Indonesia’s ‘Demolition man’ sentenced to 20 years
JAKARTA: Umar Patek, dubbed Indonesia’s “Demolition Man”, was sentenced to 20 years’ in jail Thursday for his role in the deadly 2002 Bali attacks that triggered a decade-long crackdown on terrorism in the Southeast Asian nation.
Patek, 45, was found guilty of premeditated murder over the twin Bali bombings that killed 202 people, mostly tourists, and is suspected of being an expert bombmaker for the regional terror group Jemaah Islamiyah (JI).
Patek is believed to have contacts with the central command of al Qaeda’s international terror network.
Born into a family of Yemeni descent in Pemalang, central Java, on July 20, 1966, Patek admitted to attending a mujahedeen militant camp on the Afghan-Pakistani border.
He became Indonesia’s most-wanted terror suspect after the Bali bombings and had a $1 million bounty on his head under the US Rewards for Justice programme.
After more than eight years on the run, he was arrested in the Pakistani town of Abbottabad in January 2011, where US commandos killed al Qaeda chief Osama bin Laden four months later.
He was extradited to Indonesia in August and his trial began in February this year.
US Federal Bureau of Investigation special agent Frank Pellegrino testified in April that Patek was a known bomb-making teacher among militants in the region and that he planned to kill US troops.
Pellegrino quoted a witness interviewed by the FBI in the Philippines, who said Patek “was interested in going back to Pakistan and Afghanistan and working with Osama bin Laden” and reviving links with al Qaeda, something Patek denies.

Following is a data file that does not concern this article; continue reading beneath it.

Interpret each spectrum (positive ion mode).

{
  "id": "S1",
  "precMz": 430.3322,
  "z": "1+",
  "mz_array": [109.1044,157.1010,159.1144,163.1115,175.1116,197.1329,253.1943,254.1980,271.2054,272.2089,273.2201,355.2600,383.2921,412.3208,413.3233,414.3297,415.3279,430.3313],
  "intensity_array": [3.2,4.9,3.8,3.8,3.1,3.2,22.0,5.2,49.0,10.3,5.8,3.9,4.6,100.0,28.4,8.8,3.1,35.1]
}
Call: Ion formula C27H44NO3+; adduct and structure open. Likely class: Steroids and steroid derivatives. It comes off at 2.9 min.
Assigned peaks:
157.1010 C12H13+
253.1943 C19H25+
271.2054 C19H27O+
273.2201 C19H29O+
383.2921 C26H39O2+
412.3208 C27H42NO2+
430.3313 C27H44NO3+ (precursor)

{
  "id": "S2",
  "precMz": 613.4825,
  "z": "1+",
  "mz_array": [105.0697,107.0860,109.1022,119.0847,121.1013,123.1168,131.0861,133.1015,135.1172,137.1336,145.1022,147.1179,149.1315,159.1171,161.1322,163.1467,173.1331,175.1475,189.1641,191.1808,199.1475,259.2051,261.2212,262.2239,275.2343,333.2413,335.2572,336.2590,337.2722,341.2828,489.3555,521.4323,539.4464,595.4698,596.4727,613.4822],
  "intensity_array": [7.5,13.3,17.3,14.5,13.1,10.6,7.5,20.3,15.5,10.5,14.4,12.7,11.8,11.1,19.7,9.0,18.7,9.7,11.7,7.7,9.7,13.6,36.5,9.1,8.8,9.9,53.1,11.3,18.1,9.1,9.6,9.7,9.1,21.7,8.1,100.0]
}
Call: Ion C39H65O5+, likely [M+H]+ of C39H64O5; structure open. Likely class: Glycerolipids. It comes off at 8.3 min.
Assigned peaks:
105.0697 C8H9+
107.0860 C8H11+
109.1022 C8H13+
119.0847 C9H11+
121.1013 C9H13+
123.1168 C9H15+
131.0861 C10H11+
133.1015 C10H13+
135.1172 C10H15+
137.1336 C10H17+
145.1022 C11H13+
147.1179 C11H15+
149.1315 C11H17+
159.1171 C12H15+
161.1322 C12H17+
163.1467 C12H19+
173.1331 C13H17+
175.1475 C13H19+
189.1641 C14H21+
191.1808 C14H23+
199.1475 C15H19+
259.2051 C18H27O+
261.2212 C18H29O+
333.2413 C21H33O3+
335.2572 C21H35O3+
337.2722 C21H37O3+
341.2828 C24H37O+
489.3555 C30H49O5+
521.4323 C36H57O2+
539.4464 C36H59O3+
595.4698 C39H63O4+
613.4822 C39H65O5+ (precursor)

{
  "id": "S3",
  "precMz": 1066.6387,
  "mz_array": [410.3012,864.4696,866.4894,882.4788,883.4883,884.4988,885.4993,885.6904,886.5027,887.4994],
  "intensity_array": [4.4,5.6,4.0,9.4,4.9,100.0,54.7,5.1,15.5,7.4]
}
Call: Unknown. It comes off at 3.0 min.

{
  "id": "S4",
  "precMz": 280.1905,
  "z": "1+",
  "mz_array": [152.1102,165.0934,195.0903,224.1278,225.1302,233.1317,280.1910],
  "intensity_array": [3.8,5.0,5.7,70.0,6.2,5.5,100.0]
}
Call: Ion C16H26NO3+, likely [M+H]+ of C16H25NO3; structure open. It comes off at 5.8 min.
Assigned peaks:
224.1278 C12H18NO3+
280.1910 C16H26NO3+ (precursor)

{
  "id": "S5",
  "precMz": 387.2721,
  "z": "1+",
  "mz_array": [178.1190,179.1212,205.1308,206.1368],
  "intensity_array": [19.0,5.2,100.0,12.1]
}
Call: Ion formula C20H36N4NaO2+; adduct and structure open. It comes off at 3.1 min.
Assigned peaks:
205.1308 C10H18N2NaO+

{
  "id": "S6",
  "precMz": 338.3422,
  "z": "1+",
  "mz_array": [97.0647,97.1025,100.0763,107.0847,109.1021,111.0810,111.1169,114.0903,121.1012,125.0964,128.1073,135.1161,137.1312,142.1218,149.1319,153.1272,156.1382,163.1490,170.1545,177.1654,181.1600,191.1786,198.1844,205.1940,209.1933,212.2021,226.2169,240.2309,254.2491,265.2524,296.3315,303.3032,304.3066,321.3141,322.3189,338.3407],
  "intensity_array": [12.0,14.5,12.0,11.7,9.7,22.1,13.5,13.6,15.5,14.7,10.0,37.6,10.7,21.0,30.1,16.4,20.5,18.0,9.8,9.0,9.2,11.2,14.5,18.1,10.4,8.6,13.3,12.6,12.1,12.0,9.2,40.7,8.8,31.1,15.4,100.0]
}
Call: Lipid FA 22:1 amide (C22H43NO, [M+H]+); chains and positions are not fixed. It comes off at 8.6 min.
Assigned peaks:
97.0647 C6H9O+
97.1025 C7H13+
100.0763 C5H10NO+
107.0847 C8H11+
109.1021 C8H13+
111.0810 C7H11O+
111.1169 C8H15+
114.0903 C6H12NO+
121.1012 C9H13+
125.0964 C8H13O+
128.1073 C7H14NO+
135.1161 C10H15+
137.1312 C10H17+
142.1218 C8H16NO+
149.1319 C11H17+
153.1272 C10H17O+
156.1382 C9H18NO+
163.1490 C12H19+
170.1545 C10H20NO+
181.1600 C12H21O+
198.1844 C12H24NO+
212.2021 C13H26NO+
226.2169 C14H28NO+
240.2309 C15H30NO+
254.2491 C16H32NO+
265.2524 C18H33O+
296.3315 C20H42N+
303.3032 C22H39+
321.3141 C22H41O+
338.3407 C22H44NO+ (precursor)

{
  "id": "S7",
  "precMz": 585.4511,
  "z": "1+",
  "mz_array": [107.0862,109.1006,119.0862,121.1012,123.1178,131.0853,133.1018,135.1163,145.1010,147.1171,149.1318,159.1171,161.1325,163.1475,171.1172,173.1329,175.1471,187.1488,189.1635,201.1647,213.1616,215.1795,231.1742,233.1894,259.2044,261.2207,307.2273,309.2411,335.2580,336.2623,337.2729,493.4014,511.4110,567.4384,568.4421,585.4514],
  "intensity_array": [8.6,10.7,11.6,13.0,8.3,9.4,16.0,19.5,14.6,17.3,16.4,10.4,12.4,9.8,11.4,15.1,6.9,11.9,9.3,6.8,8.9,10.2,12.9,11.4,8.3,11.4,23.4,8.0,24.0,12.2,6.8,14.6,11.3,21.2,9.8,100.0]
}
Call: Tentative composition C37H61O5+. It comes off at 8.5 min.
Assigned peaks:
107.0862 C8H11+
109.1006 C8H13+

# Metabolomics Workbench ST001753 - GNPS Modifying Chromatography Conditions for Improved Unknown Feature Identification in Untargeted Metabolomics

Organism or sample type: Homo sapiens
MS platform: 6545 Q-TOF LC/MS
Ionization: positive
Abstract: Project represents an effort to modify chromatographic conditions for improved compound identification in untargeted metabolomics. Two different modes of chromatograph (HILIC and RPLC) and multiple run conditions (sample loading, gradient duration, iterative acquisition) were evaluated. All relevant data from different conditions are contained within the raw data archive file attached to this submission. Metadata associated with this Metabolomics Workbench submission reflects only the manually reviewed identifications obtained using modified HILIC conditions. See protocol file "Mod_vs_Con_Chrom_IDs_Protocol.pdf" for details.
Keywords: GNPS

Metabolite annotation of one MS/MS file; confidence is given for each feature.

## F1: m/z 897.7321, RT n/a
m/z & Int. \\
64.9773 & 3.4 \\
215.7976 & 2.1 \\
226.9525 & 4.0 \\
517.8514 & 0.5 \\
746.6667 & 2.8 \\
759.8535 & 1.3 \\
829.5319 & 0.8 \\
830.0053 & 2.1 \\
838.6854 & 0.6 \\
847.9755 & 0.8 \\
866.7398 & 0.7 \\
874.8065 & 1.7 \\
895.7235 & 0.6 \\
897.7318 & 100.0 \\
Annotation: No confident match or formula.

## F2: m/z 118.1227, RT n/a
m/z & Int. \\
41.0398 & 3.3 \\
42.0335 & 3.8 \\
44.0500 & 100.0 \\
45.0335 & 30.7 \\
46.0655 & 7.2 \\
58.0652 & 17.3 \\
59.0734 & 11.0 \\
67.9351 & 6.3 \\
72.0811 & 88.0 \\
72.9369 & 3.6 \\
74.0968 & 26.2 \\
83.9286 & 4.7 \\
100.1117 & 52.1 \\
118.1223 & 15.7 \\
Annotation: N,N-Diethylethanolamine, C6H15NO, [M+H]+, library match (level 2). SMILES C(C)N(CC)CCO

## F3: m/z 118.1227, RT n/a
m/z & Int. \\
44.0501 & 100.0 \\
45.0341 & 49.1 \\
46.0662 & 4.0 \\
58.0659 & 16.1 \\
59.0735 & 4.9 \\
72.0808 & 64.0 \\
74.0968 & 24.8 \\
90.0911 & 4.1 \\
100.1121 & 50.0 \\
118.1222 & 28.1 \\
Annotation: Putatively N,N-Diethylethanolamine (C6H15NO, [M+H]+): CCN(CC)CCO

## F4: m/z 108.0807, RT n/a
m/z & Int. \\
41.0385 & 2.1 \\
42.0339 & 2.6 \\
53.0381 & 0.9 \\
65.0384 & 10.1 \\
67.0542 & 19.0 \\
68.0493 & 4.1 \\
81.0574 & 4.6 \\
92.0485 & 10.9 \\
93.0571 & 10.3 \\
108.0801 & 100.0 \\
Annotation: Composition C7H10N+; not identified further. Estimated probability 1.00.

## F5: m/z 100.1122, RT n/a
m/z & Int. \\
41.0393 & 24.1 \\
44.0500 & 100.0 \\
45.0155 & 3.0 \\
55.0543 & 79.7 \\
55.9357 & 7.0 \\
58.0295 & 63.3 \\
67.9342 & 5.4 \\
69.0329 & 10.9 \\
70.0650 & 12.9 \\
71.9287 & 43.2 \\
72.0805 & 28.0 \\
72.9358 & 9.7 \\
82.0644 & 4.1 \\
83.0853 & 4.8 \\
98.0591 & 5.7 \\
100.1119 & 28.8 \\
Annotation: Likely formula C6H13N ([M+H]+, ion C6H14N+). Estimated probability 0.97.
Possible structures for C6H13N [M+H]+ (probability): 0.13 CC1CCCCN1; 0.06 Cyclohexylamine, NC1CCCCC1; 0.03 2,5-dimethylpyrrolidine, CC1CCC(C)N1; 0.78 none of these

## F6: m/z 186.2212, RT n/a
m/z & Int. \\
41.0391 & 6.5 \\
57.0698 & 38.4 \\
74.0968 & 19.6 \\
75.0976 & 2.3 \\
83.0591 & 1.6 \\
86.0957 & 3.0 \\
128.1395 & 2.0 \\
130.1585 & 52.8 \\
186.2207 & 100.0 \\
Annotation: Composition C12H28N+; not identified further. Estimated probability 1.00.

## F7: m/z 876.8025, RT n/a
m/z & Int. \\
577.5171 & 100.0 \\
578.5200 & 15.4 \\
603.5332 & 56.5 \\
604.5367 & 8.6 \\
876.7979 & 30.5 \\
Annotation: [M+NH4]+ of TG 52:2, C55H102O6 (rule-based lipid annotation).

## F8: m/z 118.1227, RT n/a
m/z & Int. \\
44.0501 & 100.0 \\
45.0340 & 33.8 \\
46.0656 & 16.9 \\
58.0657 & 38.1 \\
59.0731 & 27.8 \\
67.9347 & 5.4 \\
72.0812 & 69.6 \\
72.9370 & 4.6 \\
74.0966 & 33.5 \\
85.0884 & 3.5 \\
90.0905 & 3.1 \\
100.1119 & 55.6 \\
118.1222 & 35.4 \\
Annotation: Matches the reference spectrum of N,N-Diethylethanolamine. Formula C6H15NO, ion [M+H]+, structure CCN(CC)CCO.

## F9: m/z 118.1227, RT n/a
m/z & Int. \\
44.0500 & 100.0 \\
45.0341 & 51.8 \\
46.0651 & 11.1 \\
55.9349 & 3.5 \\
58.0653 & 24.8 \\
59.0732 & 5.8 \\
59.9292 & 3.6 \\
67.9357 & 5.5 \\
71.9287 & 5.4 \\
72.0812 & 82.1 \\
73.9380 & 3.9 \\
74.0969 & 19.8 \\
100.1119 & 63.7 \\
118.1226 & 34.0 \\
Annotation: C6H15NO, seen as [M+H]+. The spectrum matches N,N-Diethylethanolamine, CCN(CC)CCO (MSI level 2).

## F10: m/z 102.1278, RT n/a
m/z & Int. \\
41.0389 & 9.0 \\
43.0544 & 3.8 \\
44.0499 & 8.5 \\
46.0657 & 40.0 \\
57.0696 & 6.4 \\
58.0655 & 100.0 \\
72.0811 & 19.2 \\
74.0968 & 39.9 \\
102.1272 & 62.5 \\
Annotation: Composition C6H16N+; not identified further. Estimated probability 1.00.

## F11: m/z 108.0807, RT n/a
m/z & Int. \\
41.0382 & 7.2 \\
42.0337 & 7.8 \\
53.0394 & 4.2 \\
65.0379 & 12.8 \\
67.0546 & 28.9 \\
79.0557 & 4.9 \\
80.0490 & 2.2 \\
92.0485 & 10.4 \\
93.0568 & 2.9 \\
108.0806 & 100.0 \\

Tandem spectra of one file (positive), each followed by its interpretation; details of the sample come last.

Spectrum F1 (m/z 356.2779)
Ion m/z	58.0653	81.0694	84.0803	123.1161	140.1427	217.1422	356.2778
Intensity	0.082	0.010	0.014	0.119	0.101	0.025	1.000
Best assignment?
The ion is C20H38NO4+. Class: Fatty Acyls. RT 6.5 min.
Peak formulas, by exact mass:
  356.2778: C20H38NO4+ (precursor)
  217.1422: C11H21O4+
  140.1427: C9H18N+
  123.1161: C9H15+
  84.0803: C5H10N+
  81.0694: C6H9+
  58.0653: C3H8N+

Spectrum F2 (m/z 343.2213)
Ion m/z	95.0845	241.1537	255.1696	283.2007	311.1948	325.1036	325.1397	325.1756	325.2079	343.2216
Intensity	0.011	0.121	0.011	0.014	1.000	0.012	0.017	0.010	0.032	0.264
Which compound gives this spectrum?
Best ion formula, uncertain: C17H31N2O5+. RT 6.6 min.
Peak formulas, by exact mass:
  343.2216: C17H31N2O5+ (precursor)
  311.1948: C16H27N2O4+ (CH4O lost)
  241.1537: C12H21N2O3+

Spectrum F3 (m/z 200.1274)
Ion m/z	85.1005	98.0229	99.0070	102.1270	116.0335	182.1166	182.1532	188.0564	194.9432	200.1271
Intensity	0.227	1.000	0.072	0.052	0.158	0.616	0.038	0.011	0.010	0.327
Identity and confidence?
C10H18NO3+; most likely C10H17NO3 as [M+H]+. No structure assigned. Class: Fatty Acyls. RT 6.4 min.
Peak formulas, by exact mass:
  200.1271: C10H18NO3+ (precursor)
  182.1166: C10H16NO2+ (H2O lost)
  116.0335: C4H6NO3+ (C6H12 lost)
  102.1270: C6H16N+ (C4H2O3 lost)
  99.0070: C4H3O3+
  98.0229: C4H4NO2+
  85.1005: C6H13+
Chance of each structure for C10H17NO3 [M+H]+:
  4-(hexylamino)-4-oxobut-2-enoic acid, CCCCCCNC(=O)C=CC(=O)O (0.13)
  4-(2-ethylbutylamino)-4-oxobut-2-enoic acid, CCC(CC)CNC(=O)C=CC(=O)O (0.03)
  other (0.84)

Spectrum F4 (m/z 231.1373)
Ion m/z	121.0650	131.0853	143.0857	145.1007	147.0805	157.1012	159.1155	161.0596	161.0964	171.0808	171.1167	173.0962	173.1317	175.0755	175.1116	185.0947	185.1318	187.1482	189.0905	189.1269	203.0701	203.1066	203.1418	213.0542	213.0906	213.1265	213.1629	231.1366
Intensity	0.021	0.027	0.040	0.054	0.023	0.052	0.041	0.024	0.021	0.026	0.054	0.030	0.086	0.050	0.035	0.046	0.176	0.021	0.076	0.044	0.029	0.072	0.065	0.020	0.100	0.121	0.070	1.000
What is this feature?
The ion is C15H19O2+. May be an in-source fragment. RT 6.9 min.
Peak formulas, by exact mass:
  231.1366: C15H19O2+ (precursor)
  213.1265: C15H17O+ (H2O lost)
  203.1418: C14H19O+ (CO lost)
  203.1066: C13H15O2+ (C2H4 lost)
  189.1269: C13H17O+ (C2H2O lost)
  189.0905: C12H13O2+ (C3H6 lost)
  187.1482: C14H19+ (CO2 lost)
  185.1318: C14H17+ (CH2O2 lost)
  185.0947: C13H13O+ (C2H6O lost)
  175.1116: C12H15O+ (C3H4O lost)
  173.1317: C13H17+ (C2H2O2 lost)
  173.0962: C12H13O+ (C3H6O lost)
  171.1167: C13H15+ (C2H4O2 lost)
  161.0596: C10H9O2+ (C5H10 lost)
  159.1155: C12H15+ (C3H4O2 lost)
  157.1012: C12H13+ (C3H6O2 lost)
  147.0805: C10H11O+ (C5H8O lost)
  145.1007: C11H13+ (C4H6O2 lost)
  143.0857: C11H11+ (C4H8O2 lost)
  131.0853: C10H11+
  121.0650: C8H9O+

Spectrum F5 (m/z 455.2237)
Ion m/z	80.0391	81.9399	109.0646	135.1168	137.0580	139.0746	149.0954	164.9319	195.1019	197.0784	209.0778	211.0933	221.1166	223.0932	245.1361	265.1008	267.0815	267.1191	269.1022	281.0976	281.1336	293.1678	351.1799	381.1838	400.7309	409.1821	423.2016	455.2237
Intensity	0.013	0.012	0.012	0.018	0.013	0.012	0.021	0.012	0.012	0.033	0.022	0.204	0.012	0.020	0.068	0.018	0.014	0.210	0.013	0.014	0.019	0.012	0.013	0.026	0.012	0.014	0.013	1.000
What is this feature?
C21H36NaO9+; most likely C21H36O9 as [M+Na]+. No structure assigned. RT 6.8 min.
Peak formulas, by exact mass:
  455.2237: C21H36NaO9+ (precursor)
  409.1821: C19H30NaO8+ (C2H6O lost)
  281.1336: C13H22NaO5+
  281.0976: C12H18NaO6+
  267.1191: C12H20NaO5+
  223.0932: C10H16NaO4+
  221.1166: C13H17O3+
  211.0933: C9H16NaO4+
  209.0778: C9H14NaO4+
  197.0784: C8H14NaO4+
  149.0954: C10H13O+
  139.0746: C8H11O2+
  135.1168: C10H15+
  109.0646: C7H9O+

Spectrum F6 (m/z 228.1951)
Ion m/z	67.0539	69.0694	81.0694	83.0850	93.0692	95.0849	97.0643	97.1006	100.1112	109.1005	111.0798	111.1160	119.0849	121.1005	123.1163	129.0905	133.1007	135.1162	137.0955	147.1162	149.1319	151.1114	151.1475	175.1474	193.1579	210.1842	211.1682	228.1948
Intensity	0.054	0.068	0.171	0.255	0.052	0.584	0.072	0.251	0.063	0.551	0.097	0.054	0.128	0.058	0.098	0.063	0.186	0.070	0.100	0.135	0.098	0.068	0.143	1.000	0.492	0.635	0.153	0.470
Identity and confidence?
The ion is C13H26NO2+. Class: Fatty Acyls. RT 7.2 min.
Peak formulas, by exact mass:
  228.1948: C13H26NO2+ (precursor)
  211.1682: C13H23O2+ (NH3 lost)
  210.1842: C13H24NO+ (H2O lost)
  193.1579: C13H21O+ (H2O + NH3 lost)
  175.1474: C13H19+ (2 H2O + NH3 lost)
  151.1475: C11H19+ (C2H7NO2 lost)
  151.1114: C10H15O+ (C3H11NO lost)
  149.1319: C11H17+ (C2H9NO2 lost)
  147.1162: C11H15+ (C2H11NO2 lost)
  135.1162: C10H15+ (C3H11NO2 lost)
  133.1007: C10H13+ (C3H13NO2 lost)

Farihin, a fellow JI member who goes by one name, told AFP that “Umar is an expert in demolition”.
The allegations inspired Patek’s nickname “Demolition Man” in local media, but Patek has painted himself as a little fish in the JI network, admitting only to mixing 50 kilograms out of a tonne of chemicals for the Bali attacks.
He claims to have made an 11th-hour bid to stop the operation, saying it made better sense to commit jihad abroad.
“If you want to do jihad, do it in another country such as Palestine, where Islamic people need help,” he told the court earlier this month.
He has begged the court for mercy, saying the attacks were “not my soul’s calling” and “against my conscience”.
Patek has maintained he is too frail to have helped with the logistics of transporting the heavy explosives and denies any expertise in bombmaking.
Patek fled to the island of Mindanao in the southern Philippines after the Bali bombings.
He was said to have joined Mindanao’s Moro Islamic Liberation Front and planned to move to Afghanistan to help fight US troops.
The court found he returned to Indonesia in June 2009 to join Dulmatin, one of the alleged masterminds of the Bali attacks who was killed by police shortly afterwards.
After his return to Indonesia, Patek and his Philippine wife Ruqayyah Husein Luceno hid for a year in east Jakarta and elsewhere before heading to the Pakistani city of Lahore using false identities, according to court documents.
An Indonesian court in January sentenced Luceno to 27 months in prison for falsifying her identity in order to obtain an Indonesian passport.
Patek is also wanted in the Philippines, where he allegedly plotted attacks with militants after escaping the Indonesian dragnet.
He is believed to be indirectly associated with radical Indonesian cleric Abu Bakar Bashir, who was jailed last June for funding terrorism.